Our final full day of expeditions dawned with the promise of Madagascar’s most intriguing wildlife, and we were not disappointed. We had a full day excursion to appreciate this very special island and all the unique flora and fauna Madagascar has to offer. With National Geographic Orion anchored near to the port city of Mahajanga, we readied ourselves for a full day in Ankarafantsika National Park.
Our day began with a morning Zodiac ride to shore, and we disembarked into a small fleet of mini-buses for the drive to the park. It was a journey of about three hours, and we were glad to stretch our legs afterwards on guided walks through the Malagasy forest.
We enjoyed seeing several of Madagascar’s reptiles, including rhinocerous chameleons, skink lizards, and spiny tailed lizards (which is actually an iguana). And of course, there were plenty of native forest birds. Across the whole group, there were many special sightings of endemic species. There were several kingfishers, including a pygmy kingfisher and Malachite kingfisher. Other bird highlights included the white-headed vangashrike, crested drongo, and paradise flycatchers, which were near to their nest, although there were no eggs. Rounding out our bird list for the day was a sighting of the popular fish eagle.
And, of course, there were lemurs. Just near our lunch site, as we arrived, were half a dozen Coquerel’s sifakas, a type of lemur that is not often seen. They were mostly resting and gave us an excellent photographic opportunity, as they seemed to be not at all afraid of human visitors. Some guests were fortunate enough to see three mouse lemurs, which are generally nocturnal, but who today were peeking out of the hollow of a tree, just a few feet off the ground. These three were of a recently described species of mouse lemur.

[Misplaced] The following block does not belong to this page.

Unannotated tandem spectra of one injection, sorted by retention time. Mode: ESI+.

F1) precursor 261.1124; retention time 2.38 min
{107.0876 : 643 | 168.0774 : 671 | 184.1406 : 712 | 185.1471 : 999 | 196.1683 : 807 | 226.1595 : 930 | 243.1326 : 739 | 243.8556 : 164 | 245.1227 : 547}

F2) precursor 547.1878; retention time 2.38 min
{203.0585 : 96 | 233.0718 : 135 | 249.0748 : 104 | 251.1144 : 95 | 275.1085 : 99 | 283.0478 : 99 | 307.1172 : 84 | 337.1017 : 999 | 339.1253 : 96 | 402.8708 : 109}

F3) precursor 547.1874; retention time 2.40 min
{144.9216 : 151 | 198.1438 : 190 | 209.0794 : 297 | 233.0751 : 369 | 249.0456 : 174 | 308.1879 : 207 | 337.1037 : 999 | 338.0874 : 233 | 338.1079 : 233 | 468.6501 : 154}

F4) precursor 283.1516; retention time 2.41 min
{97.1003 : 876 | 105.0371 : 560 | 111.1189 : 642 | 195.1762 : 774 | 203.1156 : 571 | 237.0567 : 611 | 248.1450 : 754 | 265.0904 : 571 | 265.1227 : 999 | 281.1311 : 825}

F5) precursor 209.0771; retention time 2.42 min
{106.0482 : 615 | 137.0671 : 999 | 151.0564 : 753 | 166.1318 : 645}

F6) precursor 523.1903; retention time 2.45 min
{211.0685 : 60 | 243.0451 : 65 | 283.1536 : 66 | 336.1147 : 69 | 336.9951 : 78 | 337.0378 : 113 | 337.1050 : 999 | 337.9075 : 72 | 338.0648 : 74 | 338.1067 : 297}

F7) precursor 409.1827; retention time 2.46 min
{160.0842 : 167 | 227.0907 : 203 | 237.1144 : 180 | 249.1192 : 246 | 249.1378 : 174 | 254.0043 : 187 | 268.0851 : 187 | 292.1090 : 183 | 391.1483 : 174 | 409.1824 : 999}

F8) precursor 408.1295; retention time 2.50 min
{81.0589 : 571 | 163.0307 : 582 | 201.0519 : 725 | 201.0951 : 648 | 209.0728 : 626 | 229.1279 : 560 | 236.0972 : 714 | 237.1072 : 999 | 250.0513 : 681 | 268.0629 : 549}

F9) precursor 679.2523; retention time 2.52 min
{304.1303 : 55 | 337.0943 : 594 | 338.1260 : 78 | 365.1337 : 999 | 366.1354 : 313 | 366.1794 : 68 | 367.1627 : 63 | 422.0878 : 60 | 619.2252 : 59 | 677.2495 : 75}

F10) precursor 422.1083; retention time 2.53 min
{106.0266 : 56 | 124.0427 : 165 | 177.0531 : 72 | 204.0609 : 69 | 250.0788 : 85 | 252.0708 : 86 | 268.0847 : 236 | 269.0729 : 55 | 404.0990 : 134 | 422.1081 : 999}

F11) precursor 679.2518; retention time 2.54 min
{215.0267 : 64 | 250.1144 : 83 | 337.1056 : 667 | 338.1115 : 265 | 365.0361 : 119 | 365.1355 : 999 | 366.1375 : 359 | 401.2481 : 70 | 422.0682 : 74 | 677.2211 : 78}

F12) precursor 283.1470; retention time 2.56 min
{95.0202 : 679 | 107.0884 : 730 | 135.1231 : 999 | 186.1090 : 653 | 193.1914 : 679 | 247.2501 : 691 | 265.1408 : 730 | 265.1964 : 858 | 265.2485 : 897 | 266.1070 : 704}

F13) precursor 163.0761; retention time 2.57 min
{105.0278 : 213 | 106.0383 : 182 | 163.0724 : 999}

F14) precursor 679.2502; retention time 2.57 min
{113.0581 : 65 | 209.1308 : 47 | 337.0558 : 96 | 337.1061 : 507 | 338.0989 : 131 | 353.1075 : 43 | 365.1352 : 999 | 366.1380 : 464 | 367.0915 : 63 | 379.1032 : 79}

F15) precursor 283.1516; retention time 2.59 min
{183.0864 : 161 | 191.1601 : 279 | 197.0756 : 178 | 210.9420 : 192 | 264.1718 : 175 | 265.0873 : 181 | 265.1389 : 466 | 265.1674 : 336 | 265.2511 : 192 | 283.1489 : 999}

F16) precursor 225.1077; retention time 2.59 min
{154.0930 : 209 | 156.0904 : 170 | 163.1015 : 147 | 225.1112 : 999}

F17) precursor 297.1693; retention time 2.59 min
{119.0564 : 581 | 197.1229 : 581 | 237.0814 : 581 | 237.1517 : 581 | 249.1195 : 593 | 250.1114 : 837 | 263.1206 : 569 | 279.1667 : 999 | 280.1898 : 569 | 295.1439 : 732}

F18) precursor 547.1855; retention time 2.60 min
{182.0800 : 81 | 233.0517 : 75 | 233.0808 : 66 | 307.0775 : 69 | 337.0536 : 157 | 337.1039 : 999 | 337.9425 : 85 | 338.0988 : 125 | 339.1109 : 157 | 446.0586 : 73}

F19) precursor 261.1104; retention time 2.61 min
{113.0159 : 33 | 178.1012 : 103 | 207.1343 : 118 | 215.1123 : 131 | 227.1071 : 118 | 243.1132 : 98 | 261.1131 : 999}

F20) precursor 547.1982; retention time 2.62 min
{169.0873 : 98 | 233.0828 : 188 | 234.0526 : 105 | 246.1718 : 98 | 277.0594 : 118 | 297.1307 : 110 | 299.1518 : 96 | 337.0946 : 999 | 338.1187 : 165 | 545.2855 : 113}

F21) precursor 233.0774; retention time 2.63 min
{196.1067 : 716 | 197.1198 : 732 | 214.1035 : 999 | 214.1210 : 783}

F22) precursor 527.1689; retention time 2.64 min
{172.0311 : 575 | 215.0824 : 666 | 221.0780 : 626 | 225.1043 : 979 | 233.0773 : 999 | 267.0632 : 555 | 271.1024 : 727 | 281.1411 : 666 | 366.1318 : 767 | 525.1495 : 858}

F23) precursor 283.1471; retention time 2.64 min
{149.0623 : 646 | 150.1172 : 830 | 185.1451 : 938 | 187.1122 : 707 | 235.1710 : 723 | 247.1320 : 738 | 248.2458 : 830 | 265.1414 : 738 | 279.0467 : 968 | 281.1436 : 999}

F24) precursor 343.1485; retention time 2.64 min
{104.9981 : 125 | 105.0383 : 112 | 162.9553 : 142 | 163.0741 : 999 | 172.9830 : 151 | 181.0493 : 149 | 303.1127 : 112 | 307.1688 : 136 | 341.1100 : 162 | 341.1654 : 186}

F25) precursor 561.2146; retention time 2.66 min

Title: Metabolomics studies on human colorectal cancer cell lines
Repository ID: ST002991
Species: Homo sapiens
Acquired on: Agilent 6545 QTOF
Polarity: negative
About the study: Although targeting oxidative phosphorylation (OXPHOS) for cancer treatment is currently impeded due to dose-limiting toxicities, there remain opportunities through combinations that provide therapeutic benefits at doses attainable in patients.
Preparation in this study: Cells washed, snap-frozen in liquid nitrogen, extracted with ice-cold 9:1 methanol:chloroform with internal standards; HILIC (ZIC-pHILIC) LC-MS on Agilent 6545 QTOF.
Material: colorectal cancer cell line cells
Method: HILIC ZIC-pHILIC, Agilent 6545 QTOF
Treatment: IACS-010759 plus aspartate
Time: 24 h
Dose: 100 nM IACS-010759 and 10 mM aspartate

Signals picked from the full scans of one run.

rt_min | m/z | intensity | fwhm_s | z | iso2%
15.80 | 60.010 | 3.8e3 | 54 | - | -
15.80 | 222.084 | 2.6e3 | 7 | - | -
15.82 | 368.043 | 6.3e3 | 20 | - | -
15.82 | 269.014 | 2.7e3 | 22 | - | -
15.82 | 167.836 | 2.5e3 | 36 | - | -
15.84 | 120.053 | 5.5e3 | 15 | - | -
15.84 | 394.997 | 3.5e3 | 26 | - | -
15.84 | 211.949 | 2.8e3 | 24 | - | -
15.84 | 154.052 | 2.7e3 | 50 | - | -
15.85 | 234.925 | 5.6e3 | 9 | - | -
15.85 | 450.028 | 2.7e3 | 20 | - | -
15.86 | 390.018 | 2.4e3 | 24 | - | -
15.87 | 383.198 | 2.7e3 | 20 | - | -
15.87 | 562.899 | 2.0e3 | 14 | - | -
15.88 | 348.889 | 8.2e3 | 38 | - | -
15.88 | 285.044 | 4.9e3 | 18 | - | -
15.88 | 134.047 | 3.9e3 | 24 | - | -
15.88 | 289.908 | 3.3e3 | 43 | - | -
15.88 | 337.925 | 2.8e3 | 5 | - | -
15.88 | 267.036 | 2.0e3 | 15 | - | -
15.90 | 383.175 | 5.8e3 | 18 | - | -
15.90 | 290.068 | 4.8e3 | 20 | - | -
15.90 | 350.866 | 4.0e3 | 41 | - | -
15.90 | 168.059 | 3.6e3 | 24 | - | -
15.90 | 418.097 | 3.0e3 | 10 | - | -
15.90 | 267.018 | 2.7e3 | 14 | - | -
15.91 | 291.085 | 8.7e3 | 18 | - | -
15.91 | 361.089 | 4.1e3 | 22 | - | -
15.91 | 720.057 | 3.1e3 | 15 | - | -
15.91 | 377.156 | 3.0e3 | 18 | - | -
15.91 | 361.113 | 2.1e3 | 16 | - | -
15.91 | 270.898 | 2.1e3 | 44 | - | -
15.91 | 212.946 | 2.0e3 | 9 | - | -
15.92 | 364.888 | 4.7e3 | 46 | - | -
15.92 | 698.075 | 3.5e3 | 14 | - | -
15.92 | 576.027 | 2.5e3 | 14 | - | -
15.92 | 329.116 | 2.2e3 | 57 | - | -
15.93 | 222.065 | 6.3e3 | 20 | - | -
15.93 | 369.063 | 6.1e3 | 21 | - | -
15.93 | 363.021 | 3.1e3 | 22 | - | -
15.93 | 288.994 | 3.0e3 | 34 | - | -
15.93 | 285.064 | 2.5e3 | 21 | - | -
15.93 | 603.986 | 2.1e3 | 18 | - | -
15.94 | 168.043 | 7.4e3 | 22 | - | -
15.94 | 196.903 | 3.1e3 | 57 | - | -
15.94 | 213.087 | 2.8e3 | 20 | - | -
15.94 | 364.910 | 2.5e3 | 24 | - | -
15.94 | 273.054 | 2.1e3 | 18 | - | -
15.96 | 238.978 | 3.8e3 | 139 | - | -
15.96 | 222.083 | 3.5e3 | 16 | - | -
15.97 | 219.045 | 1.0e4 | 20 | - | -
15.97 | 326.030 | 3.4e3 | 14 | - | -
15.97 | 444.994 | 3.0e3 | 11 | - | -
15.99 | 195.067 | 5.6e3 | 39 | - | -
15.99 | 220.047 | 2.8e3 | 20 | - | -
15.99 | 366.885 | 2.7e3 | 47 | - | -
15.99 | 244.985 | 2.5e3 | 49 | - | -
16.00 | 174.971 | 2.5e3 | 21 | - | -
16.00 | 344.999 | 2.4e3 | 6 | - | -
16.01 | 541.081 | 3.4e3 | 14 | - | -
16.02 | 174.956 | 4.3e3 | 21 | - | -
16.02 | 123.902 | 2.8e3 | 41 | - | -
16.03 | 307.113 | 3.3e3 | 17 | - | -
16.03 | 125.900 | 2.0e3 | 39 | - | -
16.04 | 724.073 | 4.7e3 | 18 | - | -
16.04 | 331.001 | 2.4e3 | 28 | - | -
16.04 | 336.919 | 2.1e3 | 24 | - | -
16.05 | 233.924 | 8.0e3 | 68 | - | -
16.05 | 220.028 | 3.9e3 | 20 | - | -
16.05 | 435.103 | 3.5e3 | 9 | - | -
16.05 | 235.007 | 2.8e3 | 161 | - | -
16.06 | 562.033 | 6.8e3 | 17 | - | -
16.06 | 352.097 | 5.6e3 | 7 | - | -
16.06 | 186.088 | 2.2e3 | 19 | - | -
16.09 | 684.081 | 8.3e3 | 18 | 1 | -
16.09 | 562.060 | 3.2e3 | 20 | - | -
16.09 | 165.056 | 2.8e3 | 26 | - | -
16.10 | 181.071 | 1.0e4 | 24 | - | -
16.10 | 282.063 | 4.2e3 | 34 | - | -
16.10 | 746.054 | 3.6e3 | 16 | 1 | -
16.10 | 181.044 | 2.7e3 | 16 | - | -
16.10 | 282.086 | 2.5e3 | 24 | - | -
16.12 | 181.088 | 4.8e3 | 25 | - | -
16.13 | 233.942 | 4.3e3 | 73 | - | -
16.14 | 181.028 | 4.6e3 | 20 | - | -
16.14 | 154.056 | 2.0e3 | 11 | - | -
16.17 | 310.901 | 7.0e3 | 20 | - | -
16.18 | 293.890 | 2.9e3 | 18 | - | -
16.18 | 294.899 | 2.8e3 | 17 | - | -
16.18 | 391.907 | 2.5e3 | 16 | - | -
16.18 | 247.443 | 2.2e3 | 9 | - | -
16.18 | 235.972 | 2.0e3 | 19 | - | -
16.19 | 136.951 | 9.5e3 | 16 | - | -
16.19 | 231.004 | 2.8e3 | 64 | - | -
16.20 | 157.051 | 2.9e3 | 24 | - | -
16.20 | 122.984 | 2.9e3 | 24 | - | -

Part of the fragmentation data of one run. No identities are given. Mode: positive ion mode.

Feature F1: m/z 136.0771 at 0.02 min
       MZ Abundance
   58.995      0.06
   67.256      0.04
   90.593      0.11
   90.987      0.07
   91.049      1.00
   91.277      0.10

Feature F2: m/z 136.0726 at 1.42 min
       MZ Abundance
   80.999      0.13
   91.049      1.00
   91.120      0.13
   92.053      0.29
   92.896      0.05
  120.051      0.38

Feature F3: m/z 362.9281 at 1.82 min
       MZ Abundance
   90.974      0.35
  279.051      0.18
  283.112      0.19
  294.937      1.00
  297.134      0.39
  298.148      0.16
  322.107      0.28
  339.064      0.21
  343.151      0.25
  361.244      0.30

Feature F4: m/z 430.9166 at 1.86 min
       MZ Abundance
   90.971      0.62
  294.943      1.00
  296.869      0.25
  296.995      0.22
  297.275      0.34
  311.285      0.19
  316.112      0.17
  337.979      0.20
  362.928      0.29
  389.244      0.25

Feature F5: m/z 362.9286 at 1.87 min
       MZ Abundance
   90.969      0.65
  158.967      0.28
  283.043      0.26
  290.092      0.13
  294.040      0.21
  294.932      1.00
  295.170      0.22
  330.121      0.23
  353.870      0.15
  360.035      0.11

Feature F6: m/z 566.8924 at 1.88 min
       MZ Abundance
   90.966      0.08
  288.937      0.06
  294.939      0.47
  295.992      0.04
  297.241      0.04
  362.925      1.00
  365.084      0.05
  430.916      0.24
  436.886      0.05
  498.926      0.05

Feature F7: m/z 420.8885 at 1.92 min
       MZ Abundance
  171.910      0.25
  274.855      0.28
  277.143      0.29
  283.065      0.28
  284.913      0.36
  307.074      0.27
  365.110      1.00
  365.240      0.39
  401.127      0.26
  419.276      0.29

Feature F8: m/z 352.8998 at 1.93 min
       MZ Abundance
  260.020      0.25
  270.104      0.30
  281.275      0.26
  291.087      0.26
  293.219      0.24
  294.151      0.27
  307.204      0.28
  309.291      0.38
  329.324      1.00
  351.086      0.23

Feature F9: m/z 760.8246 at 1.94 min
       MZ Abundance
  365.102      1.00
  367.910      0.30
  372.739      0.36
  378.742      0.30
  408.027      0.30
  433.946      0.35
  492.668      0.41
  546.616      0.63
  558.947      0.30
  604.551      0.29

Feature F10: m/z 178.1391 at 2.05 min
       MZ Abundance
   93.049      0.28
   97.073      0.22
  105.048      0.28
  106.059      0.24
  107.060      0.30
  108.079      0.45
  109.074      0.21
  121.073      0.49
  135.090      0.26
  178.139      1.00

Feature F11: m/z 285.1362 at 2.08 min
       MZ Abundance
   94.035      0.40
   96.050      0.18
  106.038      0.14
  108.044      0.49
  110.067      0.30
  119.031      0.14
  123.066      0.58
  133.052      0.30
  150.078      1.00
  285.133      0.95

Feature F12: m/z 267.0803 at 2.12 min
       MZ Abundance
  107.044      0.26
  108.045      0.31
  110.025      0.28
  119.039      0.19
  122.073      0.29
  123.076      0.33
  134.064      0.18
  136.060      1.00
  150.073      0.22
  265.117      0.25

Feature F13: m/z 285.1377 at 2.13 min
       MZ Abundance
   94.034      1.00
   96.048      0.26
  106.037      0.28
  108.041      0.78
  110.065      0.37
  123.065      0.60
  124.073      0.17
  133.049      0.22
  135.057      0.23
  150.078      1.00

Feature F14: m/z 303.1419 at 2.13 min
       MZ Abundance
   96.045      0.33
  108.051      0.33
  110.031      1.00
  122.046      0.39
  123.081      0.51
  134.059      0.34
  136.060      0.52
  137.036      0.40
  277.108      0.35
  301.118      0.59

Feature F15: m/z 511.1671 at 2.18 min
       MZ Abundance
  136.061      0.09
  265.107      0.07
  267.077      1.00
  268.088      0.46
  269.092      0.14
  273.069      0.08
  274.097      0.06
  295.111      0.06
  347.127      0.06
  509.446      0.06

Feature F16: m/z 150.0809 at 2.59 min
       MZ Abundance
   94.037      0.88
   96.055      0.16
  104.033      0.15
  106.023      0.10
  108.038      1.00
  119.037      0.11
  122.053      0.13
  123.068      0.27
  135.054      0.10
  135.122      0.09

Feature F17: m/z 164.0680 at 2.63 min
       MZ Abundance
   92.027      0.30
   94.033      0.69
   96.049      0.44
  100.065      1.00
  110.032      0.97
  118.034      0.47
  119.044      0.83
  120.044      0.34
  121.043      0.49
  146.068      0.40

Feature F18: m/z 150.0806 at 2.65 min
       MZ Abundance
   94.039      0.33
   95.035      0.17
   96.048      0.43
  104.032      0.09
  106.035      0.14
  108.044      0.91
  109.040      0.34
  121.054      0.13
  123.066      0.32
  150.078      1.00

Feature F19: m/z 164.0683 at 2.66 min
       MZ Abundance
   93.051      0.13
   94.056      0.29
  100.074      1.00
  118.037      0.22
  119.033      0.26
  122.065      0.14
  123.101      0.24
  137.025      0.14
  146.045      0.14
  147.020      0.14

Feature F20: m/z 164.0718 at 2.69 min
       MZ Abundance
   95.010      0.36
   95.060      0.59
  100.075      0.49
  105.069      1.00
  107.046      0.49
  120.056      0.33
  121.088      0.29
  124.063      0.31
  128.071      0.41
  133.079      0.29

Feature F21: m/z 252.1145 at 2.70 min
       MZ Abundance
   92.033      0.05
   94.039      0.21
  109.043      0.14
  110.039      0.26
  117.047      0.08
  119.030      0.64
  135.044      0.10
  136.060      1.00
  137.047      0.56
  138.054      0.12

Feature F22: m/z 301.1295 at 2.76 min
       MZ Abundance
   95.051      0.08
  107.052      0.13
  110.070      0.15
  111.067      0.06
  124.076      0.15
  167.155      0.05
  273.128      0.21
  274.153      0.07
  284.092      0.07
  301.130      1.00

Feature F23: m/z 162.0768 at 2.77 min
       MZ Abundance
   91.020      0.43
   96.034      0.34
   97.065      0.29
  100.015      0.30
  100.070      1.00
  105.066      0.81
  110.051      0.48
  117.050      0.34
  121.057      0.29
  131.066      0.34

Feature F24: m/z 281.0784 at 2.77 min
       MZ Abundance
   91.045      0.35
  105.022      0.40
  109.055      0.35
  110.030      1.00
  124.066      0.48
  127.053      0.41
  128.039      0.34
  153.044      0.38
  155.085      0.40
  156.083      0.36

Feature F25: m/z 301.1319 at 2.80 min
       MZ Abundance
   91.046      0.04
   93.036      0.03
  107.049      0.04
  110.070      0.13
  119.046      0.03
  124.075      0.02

It was very special to have Patricia Wright with us, whose renowned expertise of lemurs has been enlightening us for the whole voyage. Nearly fifty of her staff of eighty-five from the Centre ValBio research station in Ranomafana (which means “hot water” in Malagasy, due to nearby hot mineral springs) traveled two days—sixteen hours total—to come and greet Patricia. They received special permission to camp in the national park awaiting our arrival. Some of them had never before left Ranomafana. Because the Centre ValBio is located in the rainforest, and Ankarafantsika National Park is a dry forest, many of the species were new for Patricia’s staff as well. It was a very special day for all of them.
Finally, everyone had a chance to visit the Durrell Trust captive breeding center. This important organization has been working for over twenty years to save the last species of very rare tortoises and turtles of Madagascar. Thankfully, the Durrell Trust has been successful at their work, and has already brought back one species from near extinction.
And now we leave this unique island, which has been so welcoming to us for the last week, and look forward to our final stop tomorrow in Mayotte, French Comoros. Adieu, Madagascar!
*Additional text contributions from Carl Safina and Patricia Wright, Global Perspectives guest speaker